A line judge, in terminologies related to badminton, is a pre-approved, unbiased individual who is responsible for determining whether or not shots land inside of the court boundaries and should inform the umpire when a fault is committed.

Locked Wrist

Having a locked wrist is a badminton expression for players with an inflexible wrist. This often results in the racket handle held parallel with the forearm or sometimes pointing downward.

Long Serve

Playing a long serve is one which typically is a high lofty shot that lands close to the back line.

Long Service Line

Serves take place from the long service line and it marks the back of the service zone for doubles matches. The long service lines should measure 21 feet back from the net for a singles match and two feet closer for doubles.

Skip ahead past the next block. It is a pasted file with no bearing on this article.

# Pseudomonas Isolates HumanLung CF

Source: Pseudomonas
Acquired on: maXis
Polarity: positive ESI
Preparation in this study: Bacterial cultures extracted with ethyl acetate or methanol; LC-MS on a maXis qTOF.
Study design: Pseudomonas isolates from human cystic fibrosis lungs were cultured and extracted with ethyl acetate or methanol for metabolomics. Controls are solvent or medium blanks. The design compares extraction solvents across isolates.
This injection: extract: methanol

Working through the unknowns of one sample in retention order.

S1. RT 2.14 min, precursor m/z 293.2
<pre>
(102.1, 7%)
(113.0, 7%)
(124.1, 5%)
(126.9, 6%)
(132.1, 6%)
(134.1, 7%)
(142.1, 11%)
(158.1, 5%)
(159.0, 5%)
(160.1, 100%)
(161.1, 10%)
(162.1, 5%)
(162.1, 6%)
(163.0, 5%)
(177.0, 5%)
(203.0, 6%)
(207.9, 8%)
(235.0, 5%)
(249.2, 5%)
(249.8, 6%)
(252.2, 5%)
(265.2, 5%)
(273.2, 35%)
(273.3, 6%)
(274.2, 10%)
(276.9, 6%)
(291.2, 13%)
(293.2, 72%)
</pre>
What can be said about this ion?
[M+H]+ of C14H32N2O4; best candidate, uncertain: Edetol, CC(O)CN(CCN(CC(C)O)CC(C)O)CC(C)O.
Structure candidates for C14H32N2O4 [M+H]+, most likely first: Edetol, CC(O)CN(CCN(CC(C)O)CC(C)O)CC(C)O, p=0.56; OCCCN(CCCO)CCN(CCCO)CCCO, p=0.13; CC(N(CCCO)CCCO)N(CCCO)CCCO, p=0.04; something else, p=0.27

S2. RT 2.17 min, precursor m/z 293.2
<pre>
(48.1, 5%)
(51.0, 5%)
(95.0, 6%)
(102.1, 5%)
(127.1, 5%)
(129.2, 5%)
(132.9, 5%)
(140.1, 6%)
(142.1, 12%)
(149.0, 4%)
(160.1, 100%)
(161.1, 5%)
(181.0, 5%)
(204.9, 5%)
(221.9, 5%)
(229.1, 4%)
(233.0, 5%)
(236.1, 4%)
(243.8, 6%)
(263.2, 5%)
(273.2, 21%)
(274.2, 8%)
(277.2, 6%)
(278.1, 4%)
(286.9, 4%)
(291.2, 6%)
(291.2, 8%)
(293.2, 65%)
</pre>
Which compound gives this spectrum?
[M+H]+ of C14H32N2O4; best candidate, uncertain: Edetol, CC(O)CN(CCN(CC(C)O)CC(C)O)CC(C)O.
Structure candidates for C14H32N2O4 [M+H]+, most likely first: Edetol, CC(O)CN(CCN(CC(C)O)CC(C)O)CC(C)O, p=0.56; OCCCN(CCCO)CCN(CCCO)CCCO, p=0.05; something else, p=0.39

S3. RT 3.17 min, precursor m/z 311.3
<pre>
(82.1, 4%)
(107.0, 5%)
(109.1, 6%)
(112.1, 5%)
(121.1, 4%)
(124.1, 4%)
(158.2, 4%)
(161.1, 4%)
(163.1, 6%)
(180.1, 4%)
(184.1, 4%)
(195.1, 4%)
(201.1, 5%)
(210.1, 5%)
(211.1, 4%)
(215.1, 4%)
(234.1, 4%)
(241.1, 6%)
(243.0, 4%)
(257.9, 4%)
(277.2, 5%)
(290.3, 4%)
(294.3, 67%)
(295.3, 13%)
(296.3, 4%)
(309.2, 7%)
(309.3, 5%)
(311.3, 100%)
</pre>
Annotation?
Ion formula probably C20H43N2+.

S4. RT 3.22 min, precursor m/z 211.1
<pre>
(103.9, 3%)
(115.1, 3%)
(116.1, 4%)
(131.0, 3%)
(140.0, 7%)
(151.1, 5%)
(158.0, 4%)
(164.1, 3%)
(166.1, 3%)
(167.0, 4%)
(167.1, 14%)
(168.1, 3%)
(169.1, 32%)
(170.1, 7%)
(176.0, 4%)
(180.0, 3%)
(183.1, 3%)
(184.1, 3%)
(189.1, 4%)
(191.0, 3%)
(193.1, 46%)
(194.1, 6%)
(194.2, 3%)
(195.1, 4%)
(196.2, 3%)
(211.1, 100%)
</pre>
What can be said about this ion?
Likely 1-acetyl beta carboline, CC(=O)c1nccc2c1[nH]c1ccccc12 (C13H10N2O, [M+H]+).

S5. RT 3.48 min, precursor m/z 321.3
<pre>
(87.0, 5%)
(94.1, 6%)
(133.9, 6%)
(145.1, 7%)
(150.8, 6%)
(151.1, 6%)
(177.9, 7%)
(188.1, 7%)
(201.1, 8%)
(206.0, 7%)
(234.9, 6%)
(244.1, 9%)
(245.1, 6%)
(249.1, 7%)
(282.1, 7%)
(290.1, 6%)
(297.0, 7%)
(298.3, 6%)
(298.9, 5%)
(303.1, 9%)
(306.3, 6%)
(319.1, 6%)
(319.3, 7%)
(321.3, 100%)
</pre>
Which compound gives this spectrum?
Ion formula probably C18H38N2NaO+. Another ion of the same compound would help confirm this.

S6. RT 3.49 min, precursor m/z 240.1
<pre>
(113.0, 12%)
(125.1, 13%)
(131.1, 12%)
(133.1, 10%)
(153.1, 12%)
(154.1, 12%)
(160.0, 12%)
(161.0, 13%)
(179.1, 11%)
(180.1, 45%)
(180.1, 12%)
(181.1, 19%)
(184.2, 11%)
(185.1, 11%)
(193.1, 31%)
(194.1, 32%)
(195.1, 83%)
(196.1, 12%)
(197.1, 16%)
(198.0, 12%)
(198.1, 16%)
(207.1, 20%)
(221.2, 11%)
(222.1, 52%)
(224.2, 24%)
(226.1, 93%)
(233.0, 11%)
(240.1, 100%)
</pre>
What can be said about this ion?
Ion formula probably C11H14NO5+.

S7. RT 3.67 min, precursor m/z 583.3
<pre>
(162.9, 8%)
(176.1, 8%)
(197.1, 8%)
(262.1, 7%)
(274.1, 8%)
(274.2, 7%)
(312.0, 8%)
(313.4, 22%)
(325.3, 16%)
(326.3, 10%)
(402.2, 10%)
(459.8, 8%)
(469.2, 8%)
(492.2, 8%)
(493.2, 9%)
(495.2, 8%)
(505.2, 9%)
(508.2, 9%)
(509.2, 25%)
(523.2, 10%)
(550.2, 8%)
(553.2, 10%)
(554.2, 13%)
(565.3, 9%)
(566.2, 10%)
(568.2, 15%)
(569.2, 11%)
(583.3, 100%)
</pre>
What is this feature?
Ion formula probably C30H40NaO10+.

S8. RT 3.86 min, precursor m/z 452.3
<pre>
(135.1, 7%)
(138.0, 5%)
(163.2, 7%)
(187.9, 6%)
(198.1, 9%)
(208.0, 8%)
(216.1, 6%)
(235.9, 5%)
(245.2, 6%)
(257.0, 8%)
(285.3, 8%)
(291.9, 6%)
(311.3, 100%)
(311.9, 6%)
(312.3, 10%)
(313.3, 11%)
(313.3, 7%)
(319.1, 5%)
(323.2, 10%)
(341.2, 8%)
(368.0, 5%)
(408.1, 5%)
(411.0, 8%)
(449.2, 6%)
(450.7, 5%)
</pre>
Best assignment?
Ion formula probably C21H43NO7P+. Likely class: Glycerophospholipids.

Love is a term used to denote zero scores in badminton terminology. Each competitor begins at zero (love-all) and remains in love until they score points.


Lunge refers to a vital part of footwork that has a player reach with the racket-side leg as you strike the shuttle.


The 'mains' are terms for the racket strings which run parallel to the shaft. As a rule, most rackets will have a total of 22 mains.


White or yellow 40 mm wide court markings section the different zones of the badminton playing area.

Midcourt (home)

The midcourt term designates the optimal home position of the middle third of the court. It is halfway between the back boundary line and the center net.


Players hit a feathery shuttlecock over a net. Nets are loosely stitched dividers which are stretched across the middle of the court at a height of 5 ft. England badminton nets stretch across the center of the court between two posts. The official net height measures 2.5 feet deep and the top of a badminton net is five feet high or 1.524 meters from the floor.